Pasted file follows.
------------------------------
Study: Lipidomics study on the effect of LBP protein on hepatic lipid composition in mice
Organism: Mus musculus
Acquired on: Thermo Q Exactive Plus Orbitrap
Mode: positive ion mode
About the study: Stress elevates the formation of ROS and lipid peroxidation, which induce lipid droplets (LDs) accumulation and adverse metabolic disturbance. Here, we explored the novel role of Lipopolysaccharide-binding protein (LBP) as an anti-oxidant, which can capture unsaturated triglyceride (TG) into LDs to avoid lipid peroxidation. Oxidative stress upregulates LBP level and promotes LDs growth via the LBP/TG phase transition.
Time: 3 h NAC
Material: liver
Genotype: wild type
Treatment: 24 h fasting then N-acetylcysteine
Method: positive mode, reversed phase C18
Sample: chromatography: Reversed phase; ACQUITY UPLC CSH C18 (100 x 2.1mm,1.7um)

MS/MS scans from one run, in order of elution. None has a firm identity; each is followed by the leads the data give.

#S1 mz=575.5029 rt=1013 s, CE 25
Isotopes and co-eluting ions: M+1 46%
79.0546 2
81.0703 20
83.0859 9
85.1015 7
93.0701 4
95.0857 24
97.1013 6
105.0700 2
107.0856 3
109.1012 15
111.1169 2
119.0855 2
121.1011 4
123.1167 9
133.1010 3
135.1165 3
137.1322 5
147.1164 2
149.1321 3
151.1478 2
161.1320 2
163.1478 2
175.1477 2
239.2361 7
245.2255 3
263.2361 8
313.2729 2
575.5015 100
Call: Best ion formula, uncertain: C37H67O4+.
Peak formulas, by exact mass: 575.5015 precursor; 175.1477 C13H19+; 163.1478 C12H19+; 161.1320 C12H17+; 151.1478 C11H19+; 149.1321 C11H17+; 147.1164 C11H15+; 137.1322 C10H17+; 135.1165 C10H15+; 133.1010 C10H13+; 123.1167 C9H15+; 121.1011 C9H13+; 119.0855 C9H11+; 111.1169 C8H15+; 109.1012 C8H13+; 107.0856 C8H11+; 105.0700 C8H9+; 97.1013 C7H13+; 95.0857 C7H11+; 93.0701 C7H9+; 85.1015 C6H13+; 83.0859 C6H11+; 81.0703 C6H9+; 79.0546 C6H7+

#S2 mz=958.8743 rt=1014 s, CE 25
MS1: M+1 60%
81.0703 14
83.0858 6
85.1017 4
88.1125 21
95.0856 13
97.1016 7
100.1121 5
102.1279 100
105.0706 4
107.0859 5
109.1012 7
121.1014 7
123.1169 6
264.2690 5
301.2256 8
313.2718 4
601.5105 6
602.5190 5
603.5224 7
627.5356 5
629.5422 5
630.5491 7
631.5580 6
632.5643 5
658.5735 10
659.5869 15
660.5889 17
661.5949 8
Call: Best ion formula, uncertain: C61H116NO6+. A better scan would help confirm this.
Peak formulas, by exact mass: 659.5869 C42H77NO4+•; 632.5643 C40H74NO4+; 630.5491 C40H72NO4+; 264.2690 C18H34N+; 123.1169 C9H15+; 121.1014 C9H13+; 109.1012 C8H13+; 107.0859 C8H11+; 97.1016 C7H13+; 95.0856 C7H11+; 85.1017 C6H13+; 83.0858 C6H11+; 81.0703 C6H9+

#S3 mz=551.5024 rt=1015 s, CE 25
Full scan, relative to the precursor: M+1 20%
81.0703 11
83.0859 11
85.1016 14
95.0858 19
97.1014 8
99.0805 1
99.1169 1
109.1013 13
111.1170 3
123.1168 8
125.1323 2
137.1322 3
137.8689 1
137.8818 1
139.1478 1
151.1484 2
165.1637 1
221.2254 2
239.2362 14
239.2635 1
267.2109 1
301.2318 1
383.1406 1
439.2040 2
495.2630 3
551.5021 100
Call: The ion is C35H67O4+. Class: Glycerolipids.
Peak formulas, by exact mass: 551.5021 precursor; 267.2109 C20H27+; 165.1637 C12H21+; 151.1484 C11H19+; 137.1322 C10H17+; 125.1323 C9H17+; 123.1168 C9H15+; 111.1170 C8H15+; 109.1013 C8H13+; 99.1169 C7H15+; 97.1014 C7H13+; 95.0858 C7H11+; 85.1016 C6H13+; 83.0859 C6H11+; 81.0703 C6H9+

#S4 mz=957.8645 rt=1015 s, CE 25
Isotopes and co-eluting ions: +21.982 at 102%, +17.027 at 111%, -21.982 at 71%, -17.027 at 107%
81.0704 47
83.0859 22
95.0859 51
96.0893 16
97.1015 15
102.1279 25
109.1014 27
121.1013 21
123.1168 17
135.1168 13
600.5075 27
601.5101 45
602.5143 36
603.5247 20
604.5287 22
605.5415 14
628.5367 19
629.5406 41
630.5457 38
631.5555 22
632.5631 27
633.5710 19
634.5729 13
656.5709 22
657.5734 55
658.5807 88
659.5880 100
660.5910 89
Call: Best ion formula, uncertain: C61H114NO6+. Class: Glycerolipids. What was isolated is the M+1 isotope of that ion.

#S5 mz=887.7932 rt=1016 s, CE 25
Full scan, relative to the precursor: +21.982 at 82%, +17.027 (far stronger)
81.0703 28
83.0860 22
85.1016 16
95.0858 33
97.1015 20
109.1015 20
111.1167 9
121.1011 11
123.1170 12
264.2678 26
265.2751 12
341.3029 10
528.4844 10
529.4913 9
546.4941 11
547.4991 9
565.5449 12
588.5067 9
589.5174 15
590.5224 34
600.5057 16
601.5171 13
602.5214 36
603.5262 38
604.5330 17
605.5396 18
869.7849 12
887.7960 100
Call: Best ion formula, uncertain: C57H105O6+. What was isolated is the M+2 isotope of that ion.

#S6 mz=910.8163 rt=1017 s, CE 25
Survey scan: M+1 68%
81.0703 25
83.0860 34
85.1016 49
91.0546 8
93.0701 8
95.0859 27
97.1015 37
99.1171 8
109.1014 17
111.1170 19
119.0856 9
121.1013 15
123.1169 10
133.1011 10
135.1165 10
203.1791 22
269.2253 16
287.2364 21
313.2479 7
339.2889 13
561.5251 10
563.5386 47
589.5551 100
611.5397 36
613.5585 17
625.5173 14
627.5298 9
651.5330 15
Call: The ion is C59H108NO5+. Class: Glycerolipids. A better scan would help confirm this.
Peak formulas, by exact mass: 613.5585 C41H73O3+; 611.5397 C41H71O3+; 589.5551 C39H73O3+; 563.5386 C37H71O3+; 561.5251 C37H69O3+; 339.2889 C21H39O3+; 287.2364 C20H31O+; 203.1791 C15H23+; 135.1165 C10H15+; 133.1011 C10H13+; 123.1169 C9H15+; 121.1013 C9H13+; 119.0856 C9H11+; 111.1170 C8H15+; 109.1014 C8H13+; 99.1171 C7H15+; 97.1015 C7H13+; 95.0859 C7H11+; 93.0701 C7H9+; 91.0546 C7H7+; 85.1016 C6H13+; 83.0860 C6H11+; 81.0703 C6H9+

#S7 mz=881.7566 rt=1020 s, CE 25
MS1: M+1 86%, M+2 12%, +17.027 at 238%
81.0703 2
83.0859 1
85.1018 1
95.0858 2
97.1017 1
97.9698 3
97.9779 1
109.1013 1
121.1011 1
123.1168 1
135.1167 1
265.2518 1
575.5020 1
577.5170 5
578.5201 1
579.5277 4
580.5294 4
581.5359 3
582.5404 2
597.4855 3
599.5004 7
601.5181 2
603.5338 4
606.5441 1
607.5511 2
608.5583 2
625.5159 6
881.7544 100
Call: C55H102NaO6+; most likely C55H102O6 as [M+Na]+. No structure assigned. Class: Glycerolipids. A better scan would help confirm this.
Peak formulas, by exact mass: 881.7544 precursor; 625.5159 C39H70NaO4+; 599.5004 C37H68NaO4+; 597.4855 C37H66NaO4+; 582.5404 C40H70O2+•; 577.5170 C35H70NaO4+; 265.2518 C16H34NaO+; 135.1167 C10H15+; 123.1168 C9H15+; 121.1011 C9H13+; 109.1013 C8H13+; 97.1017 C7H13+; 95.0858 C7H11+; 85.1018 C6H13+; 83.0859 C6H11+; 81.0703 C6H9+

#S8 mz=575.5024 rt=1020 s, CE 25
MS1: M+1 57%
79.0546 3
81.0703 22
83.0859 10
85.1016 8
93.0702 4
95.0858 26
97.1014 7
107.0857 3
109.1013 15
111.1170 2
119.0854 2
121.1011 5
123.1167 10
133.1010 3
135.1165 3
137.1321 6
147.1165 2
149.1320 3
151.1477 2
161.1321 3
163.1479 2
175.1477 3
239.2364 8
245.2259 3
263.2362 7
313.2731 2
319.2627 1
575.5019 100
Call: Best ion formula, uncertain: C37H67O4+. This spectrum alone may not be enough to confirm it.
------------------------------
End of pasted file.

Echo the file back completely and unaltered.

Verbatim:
Study: Lipidomics study on the effect of LBP protein on hepatic lipid composition in mice
Organism: Mus musculus
Acquired on: Thermo Q Exactive Plus Orbitrap
Mode: positive ion mode
About the study: Stress elevates the formation of ROS and lipid peroxidation, which induce lipid droplets (LDs) accumulation and adverse metabolic disturbance. Here, we explored the novel role of Lipopolysaccharide-binding protein (LBP) as an anti-oxidant, which can capture unsaturated triglyceride (TG) into LDs to avoid lipid peroxidation. Oxidative stress upregulates LBP level and promotes LDs growth via the LBP/TG phase transition.
Time: 3 h NAC
Material: liver
Genotype: wild type
Treatment: 24 h fasting then N-acetylcysteine
Method: positive mode, reversed phase C18
Sample: chromatography: Reversed phase; ACQUITY UPLC CSH C18 (100 x 2.1mm,1.7um)

MS/MS scans from one run, in order of elution. None has a firm identity; each is followed by the leads the data give.

#S1 mz=575.5029 rt=1013 s, CE 25
Isotopes and co-eluting ions: M+1 46%
79.0546 2
81.0703 20
83.0859 9
85.1015 7
93.0701 4
95.0857 24
97.1013 6
105.0700 2
107.0856 3
109.1012 15
111.1169 2
119.0855 2
121.1011 4
123.1167 9
133.1010 3
135.1165 3
137.1322 5
147.1164 2
149.1321 3
151.1478 2
161.1320 2
163.1478 2
175.1477 2
239.2361 7
245.2255 3
263.2361 8
313.2729 2
575.5015 100
Call: Best ion formula, uncertain: C37H67O4+.
Peak formulas, by exact mass: 575.5015 precursor; 175.1477 C13H19+; 163.1478 C12H19+; 161.1320 C12H17+; 151.1478 C11H19+; 149.1321 C11H17+; 147.1164 C11H15+; 137.1322 C10H17+; 135.1165 C10H15+; 133.1010 C10H13+; 123.1167 C9H15+; 121.1011 C9H13+; 119.0855 C9H11+; 111.1169 C8H15+; 109.1012 C8H13+; 107.0856 C8H11+; 105.0700 C8H9+; 97.1013 C7H13+; 95.0857 C7H11+; 93.0701 C7H9+; 85.1015 C6H13+; 83.0859 C6H11+; 81.0703 C6H9+; 79.0546 C6H7+

#S2 mz=958.8743 rt=1014 s, CE 25
MS1: M+1 60%
81.0703 14
83.0858 6
85.1017 4
88.1125 21
95.0856 13
97.1016 7
100.1121 5
102.1279 100
105.0706 4
107.0859 5
109.1012 7
121.1014 7
123.1169 6
264.2690 5
301.2256 8
313.2718 4
601.5105 6
602.5190 5
603.5224 7
627.5356 5
629.5422 5
630.5491 7
631.5580 6
632.5643 5
658.5735 10
659.5869 15
660.5889 17
661.5949 8
Call: Best ion formula, uncertain: C61H116NO6+. A better scan would help confirm this.
Peak formulas, by exact mass: 659.5869 C42H77NO4+•; 632.5643 C40H74NO4+; 630.5491 C40H72NO4+; 264.2690 C18H34N+; 123.1169 C9H15+; 121.1014 C9H13+; 109.1012 C8H13+; 107.0859 C8H11+; 97.1016 C7H13+; 95.0856 C7H11+; 85.1017 C6H13+; 83.0858 C6H11+; 81.0703 C6H9+

#S3 mz=551.5024 rt=1015 s, CE 25
Full scan, relative to the precursor: M+1 20%
81.0703 11
83.0859 11
85.1016 14
95.0858 19
97.1014 8
99.0805 1
99.1169 1
109.1013 13
111.1170 3
123.1168 8
125.1323 2
137.1322 3
137.8689 1
137.8818 1
139.1478 1
151.1484 2
165.1637 1
221.2254 2
239.2362 14
239.2635 1
267.2109 1
301.2318 1
383.1406 1
439.2040 2
495.2630 3
551.5021 100
Call: The ion is C35H67O4+. Class: Glycerolipids.
Peak formulas, by exact mass: 551.5021 precursor; 267.2109 C20H27+; 165.1637 C12H21+; 151.1484 C11H19+; 137.1322 C10H17+; 125.1323 C9H17+; 123.1168 C9H15+; 111.1170 C8H15+; 109.1013 C8H13+; 99.1169 C7H15+; 97.1014 C7H13+; 95.0858 C7H11+; 85.1016 C6H13+; 83.0859 C6H11+; 81.0703 C6H9+

#S4 mz=957.8645 rt=1015 s, CE 25
Isotopes and co-eluting ions: +21.982 at 102%, +17.027 at 111%, -21.982 at 71%, -17.027 at 107%
81.0704 47
83.0859 22
95.0859 51
96.0893 16
97.1015 15
102.1279 25
109.1014 27
121.1013 21
123.1168 17
135.1168 13
600.5075 27
601.5101 45
602.5143 36
603.5247 20
604.5287 22
605.5415 14
628.5367 19
629.5406 41
630.5457 38
631.5555 22
632.5631 27
633.5710 19
634.5729 13
656.5709 22
657.5734 55
658.5807 88
659.5880 100
660.5910 89
Call: Best ion formula, uncertain: C61H114NO6+. Class: Glycerolipids. What was isolated is the M+1 isotope of that ion.

#S5 mz=887.7932 rt=1016 s, CE 25
Full scan, relative to the precursor: +21.982 at 82%, +17.027 (far stronger)
81.0703 28
83.0860 22
85.1016 16
95.0858 33
97.1015 20
109.1015 20
111.1167 9
121.1011 11
123.1170 12
264.2678 26
265.2751 12
341.3029 10
528.4844 10
529.4913 9
546.4941 11
547.4991 9
565.5449 12
588.5067 9
589.5174 15
590.5224 34
600.5057 16
601.5171 13
602.5214 36
603.5262 38
604.5330 17
605.5396 18
869.7849 12
887.7960 100
Call: Best ion formula, uncertain: C57H105O6+. What was isolated is the M+2 isotope of that ion.

#S6 mz=910.8163 rt=1017 s, CE 25
Survey scan: M+1 68%
81.0703 25
83.0860 34
85.1016 49
91.0546 8
93.0701 8
95.0859 27
97.1015 37
99.1171 8
109.1014 17
111.1170 19
119.0856 9
121.1013 15
123.1169 10
133.1011 10
135.1165 10
203.1791 22
269.2253 16
287.2364 21
313.2479 7
339.2889 13
561.5251 10
563.5386 47
589.5551 100
611.5397 36
613.5585 17
625.5173 14
627.5298 9
651.5330 15
Call: The ion is C59H108NO5+. Class: Glycerolipids. A better scan would help confirm this.
Peak formulas, by exact mass: 613.5585 C41H73O3+; 611.5397 C41H71O3+; 589.5551 C39H73O3+; 563.5386 C37H71O3+; 561.5251 C37H69O3+; 339.2889 C21H39O3+; 287.2364 C20H31O+; 203.1791 C15H23+; 135.1165 C10H15+; 133.1011 C10H13+; 123.1169 C9H15+; 121.1013 C9H13+; 119.0856 C9H11+; 111.1170 C8H15+; 109.1014 C8H13+; 99.1171 C7H15+; 97.1015 C7H13+; 95.0859 C7H11+; 93.0701 C7H9+; 91.0546 C7H7+; 85.1016 C6H13+; 83.0860 C6H11+; 81.0703 C6H9+

#S7 mz=881.7566 rt=1020 s, CE 25
MS1: M+1 86%, M+2 12%, +17.027 at 238%
81.0703 2
83.0859 1
85.1018 1
95.0858 2
97.1017 1
97.9698 3
97.9779 1
109.1013 1
121.1011 1
123.1168 1
135.1167 1
265.2518 1
575.5020 1
577.5170 5
578.5201 1
579.5277 4
580.5294 4
581.5359 3
582.5404 2
597.4855 3
599.5004 7
601.5181 2
603.5338 4
606.5441 1
607.5511 2
608.5583 2
625.5159 6
881.7544 100
Call: C55H102NaO6+; most likely C55H102O6 as [M+Na]+. No structure assigned. Class: Glycerolipids. A better scan would help confirm this.
Peak formulas, by exact mass: 881.7544 precursor; 625.5159 C39H70NaO4+; 599.5004 C37H68NaO4+; 597.4855 C37H66NaO4+; 582.5404 C40H70O2+•; 577.5170 C35H70NaO4+; 265.2518 C16H34NaO+; 135.1167 C10H15+; 123.1168 C9H15+; 121.1011 C9H13+; 109.1013 C8H13+; 97.1017 C7H13+; 95.0858 C7H11+; 85.1018 C6H13+; 83.0859 C6H11+; 81.0703 C6H9+

#S8 mz=575.5024 rt=1020 s, CE 25
MS1: M+1 57%
79.0546 3
81.0703 22
83.0859 10
85.1016 8
93.0702 4
95.0858 26
97.1014 7
107.0857 3
109.1013 15
111.1170 2
119.0854 2
121.1011 5
123.1167 10
133.1010 3
135.1165 3
137.1321 6
147.1165 2
149.1320 3
151.1477 2
161.1321 3
163.1479 2
175.1477 3
239.2364 8
245.2259 3
263.2362 7
313.2731 2
319.2627 1
575.5019 100
Call: Best ion formula, uncertain: C37H67O4+. This spectrum alone may not be enough to confirm it.